"Deadly Reunion." November 2, 1981 - January 3, 1982.
In flight from relentless Imperial forces, our heroes are reunited aboard the Millennium Falcon, only to find themselves trapped in the gravitational pull of a collapsing dwarf star and the vengeful plans of a dying Imperial scientist, Doctor Arakkus!
"Traitor's Gambit." January 4 - March 7, 1982.
Beneath the waters of the ocean world of Aquaris, Luke, Leia, Han, and company seek refuge with new members of the Rebel Alliance, which include Silver Fyre, a beautiful former adversary of Han Solo, and the danger of a betrayer in their midst!
"The Night Beast." March 8 - May 16, 1982.
Deep beneath the ancient ruins of Massasi Temple of Yavin IV, the base of the Rebel Alliance, a monstrous menace awakens, threatening everyone in the makeshift headquarters of the Star Warriors!
"The Return of Ben Kenobi." May 17 - July 25, 1982.
When a rebel agent arrives at the Yavin IV Rebel base after barely escaping an Imperial attack, he relates a story about his rescuer, which compels Luke Skywalker to embark on a mission to learn the truth about the possible return of his legendary Jedi mentor!
As readers of this 295 page hardcover will quickly realize, the magic of "Star Wars" is richly re-imagined in these tales of stellar adventure. In story after story, fans of this cherished mythology, along with fans of great comics will be entranced by this collection featuring the iconic characters of Luke, Leia, Han, Chewbacca, R2-D2, C-3PO, and Darth Vader in tales nearly as thrilling as the immortal movies that inspired them. When Archie Goodwin and Al Williamson began work on the "Star Wars" newspaper strip, the two talented comic creators had already established themselves as a veteran team. The duo had produced a truly memorable 13 year run on the adventure strip series, "Secret Agent Corrigan" ( X-9: Secret Agent Corrigan Volume 1X-9: Secret Agent Corrigan Volume 1, part of a 5 book reprint series by IDW Publishing), from 1967-1980. They also produced what this reviewer feels is a "Star Wars" comic masterpiece for Marvel Comics; the 6 part adaptation of "Star Wars: The Empire Strikes Back," in issues #39-44 of the company's monthly comic series during the fall and winter of 1980 and 1981. It was republished in 2015 in the Star Wars: Episode V: The Empire Strikes Back hardcover by Marvel. The gifted gentlemen also wrote and illustrated Marvel's comic version of the "Star Wars: Return of the Jedi," movie, which was originally released as a 4 issue limited-series as well as well as a special magazine in 1983 and 1984. A remastered hardcover of the adaptation, Star Wars: Episode VI: Return of the Jedi (Star Wars Return of the Jedi)Star Wars: Episode VI: Return of the Jedi (Star Wars Return of the Jedi), was also published in 2015.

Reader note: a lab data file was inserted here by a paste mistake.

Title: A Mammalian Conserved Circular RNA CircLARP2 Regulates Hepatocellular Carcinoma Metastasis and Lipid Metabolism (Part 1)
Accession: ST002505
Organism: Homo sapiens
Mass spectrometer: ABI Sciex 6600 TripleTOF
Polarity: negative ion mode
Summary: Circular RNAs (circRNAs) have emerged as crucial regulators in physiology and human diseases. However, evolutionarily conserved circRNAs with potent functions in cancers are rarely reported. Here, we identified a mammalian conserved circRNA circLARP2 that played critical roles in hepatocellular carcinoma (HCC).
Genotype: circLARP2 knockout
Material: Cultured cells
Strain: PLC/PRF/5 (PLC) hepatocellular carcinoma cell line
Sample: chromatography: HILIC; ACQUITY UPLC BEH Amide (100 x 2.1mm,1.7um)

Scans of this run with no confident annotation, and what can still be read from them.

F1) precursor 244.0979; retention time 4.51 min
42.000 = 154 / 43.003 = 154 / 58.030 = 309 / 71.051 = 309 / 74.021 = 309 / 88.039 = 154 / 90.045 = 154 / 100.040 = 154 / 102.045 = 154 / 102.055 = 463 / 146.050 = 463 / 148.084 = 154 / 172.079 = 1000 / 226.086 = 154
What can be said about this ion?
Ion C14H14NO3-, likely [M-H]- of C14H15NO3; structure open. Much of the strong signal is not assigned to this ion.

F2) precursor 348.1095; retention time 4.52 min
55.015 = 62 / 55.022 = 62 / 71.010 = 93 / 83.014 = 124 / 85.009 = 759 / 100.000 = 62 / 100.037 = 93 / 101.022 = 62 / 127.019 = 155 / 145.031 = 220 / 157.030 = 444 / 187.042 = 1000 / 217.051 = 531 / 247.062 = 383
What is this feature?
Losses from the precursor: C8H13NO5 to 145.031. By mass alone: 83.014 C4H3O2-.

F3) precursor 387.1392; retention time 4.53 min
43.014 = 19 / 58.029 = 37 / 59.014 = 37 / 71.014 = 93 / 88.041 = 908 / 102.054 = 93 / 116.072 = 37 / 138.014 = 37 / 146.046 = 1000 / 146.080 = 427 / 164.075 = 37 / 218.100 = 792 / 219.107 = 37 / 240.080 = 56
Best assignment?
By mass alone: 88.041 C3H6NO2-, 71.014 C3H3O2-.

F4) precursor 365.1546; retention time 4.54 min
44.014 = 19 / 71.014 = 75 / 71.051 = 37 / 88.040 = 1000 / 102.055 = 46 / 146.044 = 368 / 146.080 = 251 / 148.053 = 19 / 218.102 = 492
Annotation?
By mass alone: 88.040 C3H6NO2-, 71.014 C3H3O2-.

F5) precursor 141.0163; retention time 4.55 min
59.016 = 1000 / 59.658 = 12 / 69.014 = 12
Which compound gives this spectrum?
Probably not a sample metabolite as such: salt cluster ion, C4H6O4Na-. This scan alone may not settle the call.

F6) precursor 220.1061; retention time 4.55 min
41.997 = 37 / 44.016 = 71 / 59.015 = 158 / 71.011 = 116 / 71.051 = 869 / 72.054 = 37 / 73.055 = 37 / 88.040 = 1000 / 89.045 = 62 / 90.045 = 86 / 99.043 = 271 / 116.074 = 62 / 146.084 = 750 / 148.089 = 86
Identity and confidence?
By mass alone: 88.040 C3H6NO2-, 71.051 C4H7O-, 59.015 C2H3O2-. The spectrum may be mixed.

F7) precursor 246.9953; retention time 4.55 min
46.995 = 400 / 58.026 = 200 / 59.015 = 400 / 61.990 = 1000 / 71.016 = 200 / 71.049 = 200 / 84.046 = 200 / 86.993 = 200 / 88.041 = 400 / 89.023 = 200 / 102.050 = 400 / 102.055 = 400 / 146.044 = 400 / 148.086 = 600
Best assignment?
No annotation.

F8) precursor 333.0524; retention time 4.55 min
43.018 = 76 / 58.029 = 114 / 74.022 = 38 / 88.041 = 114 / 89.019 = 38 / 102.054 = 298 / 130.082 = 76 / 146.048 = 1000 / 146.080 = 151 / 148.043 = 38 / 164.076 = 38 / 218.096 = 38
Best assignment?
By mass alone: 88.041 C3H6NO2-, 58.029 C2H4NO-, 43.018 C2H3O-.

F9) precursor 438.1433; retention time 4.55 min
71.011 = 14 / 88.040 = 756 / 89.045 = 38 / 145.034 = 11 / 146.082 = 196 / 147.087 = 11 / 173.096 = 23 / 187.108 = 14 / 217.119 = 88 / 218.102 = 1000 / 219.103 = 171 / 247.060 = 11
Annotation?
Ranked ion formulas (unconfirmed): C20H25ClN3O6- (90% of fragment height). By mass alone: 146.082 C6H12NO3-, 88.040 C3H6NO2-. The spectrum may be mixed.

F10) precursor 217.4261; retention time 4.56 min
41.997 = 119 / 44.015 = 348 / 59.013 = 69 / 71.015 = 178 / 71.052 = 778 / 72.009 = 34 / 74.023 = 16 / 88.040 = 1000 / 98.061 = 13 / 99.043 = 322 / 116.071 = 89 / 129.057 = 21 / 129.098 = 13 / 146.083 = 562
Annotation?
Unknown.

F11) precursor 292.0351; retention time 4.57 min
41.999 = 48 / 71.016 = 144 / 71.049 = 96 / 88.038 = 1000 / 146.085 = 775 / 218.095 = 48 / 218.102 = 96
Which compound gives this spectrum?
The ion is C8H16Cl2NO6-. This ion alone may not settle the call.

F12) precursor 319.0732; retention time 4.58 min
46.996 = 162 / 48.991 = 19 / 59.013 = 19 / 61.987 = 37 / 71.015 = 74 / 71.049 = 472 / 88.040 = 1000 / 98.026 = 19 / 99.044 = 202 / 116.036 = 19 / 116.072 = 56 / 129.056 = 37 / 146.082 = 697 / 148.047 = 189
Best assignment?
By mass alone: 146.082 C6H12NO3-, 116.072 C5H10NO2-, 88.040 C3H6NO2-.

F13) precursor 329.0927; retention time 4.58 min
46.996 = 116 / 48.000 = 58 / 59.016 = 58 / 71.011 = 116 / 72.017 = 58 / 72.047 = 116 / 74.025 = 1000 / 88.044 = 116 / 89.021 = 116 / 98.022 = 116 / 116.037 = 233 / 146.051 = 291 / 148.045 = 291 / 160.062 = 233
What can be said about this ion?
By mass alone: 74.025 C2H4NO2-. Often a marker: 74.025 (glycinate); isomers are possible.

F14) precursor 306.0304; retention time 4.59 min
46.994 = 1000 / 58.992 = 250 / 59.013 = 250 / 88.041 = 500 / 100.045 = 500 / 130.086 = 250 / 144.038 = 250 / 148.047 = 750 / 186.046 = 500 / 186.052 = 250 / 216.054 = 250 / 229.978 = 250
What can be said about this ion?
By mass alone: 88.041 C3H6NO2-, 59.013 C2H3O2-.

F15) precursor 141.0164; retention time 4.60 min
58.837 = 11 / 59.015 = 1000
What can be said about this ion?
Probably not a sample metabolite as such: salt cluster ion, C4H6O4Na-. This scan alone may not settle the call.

Mr. Goodwin and Mr. Williamson brought a mastery of storytelling and sequential art that was ideal for the "Star Wars" saga. Mr. Goodwin had already proven himself a great interpreter of George Lucas' grand space fantasy films as a writer on 26 issues of the "Star Wars" comic title even before contributing the script to "The Empire Strikes Back" adaptation. As for Mr. Williamson, George Lucas himself long hoped to have the artist draw a comic version of his film series. When he finally took pencil and pen to paper, his work proved to be a stunning revelation to many fans of the Saga, especially the young enthusiasts who had never been exposed to his amazing artistry. His detailed, almost photo-like illustrations beautifully recreated the likenesses of the beloved characters of the movies and the "used universe" look of the "galaxy far, far away." He seemed born to draw "Star Wars!" A tantalizing early example of this is reprinted in the opening section of the book, which features Mr. Williamson producing a partial comic strip retelling of the "Star Wars" film, drawn as a proposal for the creation of the newspaper strip, which would ultimately be first realized by another comic master, Russ Manning, showcased in the first volume of this archival series.
Similar to the first book in this series, the black and white daily strips are reproduced 3 to a page while the color Sunday strips are showcased on their own individual pages. The one disappointing flaw this reviewer found with this otherwise great collection is the reprinting of the Sunday strips. I think IDW could have done a better job of drawing out the color of these strips. On the other hand, Al Williamson's black and white illustrations are clearly and beautifully displayed in this thick volume.
The work collected in this book represent comics at their best and as comic fans and "Star Wars" fans will discover, they are in for entertainment worthy of the cherished saga that is "Star Wars!" It comes with my highest recommendation!
May the Force be with you, always!
For health reasons Manning had to drop the strip and there were two fill-in stories with art by Alfredo Alcala. I have nothing good to say about either of them, and why the editors saved the latter of those to open this volume mystifies me.
And then came the team of Archie Goodwin writing (and I have to admit that he did script the second Alcala story) and Al Williamson on artwork. And Star Wars was never the same.
Williamson has a fluidity to his artwork that continues to captivate this fan who's only nine years older than the movie itself. IMHO he perfectly captures the look and feel of that galaxy far, far away.
And with the fantastic images came the decision to, after The Empire Strikes Back, retroactively set the stories between the two films. Unlike Manning, who told a scattering of mostly-unrelated stories with no idea of what a sequel could hold, Goodwin crafted a linear path from Star Wars to Empire; the first half is in this book, the second in the next and final volume.
Are there weaknesses? Some would say yes, and that's their right. But I'd rather get lost in the wonder and beauty than seek them out. There are some fans who have zealoualy held onto a previous black-and-white slipcased edition of all (but only) the Goodwin / Williamson material. I'm one of them. But the chance to experience the Sunday strips in their original colour means that these volumes will sit alongside that other set in already overfull bookshelves.